Coca-Cola CEO Muhtar Kent to step down in 2017

One week after Howard Schultz shocked the beverage industry with the announcement that he will relinquish his title of CEO of Starbucks, another beverage chief executive has said that he, too, has plans to leave his post: Coca-Cola chief Muhtar Kent said Friday that he will step down next year, after a rough eight-year tenure leading of the beverage giant.

The Coca-Cola Company announced Friday that the board of directors has approved a plan that will see Kent step down from his role as CEO on May 1, 2017. He will hand his title to James Quincey, who currently serves as the company’s president and chief operating officer.

Kent will retain his title as chairman of the board.

“It has been the most wonderful and unique privilege to serve as chairman and CEO of our great company over the past eight years,” Kent said in a statement Friday morning. He went on to say that managing the company requires a “thoughtful and orderly” succession plan, and Friday’s announcement not only ensures that orderly process but puts in place someone who is prepared to lead the $180 billion beverage giant.

“Having worked closely with James during the past 10 years of his 20-year career with our company, I know that his vast industry knowledge, expertise with our brands, values and system, coupled with an acute understanding of evolving consumer tastes, make him the ideal candidate to effectively lead our company and bottling system. James has the strategic vision and inspirational leadership to usher in the next phase of growth for our great business,” Kent said.

Kent first joined Coca-Cola in 1978; by 1985, he was the general manager of Coca-Cola Turkey and Central Asia. He left Coke in 1999 for a six-year run as president and CEO of the Turkey-based Efes Beverage Group, but returned to Coke in 2005 as president and COO of its North Asia, Eurasia and Middle East group. He became Coke CEO in April of 2009.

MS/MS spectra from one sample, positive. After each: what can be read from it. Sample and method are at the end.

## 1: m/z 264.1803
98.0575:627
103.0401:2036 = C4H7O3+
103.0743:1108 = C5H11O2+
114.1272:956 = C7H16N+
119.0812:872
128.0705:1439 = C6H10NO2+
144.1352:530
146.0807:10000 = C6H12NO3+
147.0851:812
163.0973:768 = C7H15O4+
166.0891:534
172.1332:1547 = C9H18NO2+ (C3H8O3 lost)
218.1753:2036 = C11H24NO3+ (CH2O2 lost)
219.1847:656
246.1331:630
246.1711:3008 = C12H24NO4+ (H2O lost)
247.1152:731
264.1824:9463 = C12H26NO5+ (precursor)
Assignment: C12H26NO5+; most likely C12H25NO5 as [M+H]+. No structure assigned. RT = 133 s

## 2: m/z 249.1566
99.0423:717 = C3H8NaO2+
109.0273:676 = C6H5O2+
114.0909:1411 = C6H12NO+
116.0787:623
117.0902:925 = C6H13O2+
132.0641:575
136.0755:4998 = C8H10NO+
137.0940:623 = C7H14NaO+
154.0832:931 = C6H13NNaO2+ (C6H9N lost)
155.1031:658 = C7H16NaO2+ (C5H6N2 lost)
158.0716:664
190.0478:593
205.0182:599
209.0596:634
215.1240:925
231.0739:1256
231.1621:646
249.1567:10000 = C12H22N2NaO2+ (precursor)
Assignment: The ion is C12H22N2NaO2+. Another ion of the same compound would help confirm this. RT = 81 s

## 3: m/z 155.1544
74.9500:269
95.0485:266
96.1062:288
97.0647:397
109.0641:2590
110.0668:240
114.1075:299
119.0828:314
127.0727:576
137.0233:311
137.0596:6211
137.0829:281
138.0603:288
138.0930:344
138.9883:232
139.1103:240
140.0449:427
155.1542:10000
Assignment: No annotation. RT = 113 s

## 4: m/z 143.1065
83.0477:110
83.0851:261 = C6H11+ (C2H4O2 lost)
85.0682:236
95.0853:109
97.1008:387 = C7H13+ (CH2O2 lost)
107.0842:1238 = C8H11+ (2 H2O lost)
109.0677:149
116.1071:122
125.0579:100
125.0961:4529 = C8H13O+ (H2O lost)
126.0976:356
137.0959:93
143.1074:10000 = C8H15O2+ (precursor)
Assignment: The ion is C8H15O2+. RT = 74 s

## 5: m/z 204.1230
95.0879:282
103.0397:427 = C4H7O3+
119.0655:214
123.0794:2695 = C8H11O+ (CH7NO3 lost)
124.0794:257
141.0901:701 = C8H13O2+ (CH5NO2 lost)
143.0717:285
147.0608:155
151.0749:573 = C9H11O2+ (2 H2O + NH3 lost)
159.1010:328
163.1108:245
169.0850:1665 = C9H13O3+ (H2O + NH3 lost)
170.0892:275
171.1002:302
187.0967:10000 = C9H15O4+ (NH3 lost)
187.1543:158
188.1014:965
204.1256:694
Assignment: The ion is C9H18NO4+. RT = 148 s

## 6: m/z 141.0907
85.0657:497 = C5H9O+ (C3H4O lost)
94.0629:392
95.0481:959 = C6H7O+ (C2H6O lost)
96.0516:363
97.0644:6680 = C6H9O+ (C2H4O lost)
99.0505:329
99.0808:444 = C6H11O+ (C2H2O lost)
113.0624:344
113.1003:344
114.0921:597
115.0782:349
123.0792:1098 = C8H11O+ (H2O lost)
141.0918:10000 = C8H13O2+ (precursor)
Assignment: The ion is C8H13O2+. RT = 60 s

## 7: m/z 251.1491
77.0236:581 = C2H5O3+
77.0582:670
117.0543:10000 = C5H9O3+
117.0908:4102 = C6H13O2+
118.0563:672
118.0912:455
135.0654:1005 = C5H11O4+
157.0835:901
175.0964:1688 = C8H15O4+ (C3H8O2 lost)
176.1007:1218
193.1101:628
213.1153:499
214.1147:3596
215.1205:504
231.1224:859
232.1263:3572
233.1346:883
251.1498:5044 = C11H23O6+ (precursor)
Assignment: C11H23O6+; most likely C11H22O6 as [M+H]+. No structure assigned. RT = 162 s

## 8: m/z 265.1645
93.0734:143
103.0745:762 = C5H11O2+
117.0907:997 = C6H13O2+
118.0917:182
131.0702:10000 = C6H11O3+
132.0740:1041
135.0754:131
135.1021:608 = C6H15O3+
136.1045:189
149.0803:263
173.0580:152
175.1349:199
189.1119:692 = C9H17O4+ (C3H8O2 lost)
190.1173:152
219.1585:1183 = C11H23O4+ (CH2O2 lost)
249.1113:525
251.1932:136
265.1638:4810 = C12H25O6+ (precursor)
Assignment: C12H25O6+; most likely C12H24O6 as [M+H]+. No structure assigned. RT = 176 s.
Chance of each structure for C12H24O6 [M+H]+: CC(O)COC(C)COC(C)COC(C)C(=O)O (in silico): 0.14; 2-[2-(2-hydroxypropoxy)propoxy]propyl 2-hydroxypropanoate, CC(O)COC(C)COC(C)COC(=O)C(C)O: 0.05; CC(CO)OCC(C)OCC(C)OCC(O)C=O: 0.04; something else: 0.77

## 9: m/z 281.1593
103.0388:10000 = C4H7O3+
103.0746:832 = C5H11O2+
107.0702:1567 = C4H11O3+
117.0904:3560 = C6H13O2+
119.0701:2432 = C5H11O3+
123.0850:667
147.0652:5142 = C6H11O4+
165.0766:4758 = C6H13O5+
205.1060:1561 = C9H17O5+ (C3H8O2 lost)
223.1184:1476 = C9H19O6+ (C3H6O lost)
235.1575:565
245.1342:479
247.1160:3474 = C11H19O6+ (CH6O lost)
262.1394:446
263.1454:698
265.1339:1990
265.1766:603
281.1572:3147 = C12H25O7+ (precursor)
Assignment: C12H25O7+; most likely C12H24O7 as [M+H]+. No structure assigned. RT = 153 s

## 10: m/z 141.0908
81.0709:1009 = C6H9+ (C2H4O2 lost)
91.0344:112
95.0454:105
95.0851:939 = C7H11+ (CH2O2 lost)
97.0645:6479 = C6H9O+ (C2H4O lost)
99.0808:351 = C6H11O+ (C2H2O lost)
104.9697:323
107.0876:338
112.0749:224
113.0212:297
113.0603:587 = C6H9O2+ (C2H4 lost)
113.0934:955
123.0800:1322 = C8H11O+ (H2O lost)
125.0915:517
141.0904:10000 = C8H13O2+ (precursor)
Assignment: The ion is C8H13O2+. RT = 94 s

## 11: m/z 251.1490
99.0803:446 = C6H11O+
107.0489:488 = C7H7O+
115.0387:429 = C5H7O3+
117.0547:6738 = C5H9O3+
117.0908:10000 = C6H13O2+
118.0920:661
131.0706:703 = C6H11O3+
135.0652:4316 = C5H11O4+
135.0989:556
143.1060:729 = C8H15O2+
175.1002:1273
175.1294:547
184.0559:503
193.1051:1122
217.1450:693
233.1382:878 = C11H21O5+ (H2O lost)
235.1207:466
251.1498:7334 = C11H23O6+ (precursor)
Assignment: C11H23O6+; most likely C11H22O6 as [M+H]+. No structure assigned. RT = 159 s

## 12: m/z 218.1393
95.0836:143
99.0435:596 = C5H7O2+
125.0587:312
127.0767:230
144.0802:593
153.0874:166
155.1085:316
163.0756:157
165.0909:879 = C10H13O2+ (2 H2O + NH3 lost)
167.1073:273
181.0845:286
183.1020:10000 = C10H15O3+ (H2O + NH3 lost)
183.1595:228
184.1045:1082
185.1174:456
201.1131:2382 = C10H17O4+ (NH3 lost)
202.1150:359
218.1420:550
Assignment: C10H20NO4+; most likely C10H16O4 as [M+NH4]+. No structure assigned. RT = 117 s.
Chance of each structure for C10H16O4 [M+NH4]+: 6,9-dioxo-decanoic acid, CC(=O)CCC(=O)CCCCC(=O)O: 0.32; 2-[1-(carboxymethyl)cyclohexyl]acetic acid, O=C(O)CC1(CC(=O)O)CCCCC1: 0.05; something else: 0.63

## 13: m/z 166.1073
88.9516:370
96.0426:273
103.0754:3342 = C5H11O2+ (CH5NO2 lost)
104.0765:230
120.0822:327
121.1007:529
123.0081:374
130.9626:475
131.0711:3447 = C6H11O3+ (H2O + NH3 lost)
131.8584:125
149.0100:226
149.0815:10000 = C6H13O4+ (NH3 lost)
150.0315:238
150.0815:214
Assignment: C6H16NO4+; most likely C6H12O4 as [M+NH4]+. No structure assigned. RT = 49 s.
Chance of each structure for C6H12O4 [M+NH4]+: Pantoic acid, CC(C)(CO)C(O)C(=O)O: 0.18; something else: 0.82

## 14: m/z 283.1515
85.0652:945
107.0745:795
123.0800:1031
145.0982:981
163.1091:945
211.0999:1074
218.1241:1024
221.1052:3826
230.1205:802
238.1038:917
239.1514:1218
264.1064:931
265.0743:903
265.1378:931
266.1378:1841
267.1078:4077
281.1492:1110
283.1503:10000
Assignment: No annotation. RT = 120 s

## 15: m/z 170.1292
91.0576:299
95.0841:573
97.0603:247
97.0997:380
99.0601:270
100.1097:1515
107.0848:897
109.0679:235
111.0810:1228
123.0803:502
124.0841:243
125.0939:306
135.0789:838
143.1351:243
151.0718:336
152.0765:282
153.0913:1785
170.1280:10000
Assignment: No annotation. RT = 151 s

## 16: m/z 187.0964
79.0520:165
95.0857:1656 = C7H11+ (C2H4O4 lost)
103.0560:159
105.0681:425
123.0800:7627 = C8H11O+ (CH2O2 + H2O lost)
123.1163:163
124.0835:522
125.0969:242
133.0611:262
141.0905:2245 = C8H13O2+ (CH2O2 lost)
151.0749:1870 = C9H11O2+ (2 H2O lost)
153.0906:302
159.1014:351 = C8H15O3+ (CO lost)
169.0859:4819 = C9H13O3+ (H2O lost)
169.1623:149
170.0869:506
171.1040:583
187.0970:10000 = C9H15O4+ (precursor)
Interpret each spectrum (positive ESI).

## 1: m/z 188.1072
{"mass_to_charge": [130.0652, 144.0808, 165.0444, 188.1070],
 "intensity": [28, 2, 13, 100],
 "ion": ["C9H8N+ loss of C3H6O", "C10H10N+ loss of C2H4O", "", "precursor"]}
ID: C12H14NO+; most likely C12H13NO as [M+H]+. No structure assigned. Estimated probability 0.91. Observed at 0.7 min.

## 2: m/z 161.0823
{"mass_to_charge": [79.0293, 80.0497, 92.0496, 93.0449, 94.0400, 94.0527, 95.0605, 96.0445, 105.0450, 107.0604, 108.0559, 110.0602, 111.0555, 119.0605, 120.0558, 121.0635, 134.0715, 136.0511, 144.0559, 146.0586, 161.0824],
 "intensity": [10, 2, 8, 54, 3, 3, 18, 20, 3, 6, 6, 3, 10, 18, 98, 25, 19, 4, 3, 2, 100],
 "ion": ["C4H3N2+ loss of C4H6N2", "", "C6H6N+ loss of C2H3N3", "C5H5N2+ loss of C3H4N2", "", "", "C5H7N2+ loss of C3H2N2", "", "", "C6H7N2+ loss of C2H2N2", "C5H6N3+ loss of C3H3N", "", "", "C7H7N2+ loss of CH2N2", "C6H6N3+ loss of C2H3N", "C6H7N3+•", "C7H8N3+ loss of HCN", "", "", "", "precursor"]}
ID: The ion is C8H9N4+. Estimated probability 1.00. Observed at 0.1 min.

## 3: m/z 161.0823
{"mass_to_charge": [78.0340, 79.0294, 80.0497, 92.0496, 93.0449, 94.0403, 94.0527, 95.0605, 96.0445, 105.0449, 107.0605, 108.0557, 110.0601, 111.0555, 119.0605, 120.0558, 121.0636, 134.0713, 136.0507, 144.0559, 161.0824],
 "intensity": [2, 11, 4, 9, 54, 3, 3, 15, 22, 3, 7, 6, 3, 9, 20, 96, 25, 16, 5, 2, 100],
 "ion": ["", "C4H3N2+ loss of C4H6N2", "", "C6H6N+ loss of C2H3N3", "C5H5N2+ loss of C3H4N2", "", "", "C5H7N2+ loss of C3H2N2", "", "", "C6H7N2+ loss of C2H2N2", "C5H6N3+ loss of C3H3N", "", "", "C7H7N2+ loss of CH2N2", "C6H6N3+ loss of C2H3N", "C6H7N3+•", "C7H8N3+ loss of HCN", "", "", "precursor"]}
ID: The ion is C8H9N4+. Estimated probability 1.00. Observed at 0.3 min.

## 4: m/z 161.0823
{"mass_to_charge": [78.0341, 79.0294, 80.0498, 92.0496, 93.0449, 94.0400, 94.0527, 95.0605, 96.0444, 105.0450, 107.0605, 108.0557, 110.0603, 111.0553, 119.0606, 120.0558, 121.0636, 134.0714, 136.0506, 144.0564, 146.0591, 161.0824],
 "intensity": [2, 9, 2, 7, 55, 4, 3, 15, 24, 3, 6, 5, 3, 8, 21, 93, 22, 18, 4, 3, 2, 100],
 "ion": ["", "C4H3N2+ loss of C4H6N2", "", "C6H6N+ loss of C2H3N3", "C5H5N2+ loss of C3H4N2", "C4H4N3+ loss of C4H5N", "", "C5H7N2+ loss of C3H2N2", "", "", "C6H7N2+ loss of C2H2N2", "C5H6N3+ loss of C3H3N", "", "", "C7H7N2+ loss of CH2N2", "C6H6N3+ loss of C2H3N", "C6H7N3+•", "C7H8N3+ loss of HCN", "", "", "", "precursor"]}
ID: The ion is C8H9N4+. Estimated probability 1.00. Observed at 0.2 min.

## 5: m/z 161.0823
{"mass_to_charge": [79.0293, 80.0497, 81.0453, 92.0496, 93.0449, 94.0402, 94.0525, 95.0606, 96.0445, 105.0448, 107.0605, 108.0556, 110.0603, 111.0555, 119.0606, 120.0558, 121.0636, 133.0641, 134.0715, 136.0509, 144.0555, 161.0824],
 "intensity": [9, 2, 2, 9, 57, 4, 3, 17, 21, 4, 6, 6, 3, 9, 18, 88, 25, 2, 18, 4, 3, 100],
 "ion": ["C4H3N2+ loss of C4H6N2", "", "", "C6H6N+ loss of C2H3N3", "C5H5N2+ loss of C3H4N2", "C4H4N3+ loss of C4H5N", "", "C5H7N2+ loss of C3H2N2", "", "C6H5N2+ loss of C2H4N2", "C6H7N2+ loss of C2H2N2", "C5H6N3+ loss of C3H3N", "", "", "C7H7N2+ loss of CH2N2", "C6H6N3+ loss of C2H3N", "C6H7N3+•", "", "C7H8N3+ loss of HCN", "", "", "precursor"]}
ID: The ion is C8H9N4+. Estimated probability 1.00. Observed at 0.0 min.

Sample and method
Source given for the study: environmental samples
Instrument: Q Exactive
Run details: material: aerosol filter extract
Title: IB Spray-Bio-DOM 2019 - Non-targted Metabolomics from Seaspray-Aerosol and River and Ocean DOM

As CEO, Kent has helped Coke look beyond the world of soda. Last year, he shepherded the company’s $2 billion investment in energy-drink maker Monster Beverage (the deal was announced in 2014 and closed in June 2015) and also oversaw its minority stake in Suja Juice, a cold-pressed organic juice company that has been named to FORBES’ Most Promising Companies list and whose co-founder has appeared on the 30 Under 30 in food and drink.

As president and COO, Quincey is already responsible for helping Coke to respond to changing consumer tastes; Friday’s release credited recent changes — including smaller package sizes and 200 initiatives to reduce added sugar — to Quincey’s leadership. During the company’s third quarter earnings call in October, it was Quincey who took point in explaining Coke’s strategies for navigating what is an increasingly sugar-wary environment. “We are expanding the selection of low- and no-calorie products. And we are reformulating products to reduce added sugars,” he said at the time.

“I am truly honored and humbled to lead this great company into the future,” Quincey said in a statement Friday. “Muhtar has been a catalyst for change at The Coca-Cola Company – driving the transformation of our global bottling system, expanding our product portfolio and making sustainability a business imperative. I am committed to continuing my strong partnership with Muhtar, our talented management team and associates, and our valued bottling partners to continue this momentum and capture the enormous opportunities in front of us.”

Billionaire and prominent Coke shareholder Warren Buffett seems pleased with the succession plan; in a statement Friday morning, Buffett called Kent an “excellent steward of Coca-Cola’s business over the last eight years” and said he is “thankful for the leadership he has provided to put in place the right vision, strategy and thoughtful succession plan for long-term success.” Of Quincey, Buffett said: “I know James and like him, and believe the company has made a smart investment in its future with his selection.”

Investors also appear satisfied with the plan: shares of Coke opened Friday trading in positive territory and are currently up 2.8%. Year-to-date, the stock is down 1.9%.

Source: Forbes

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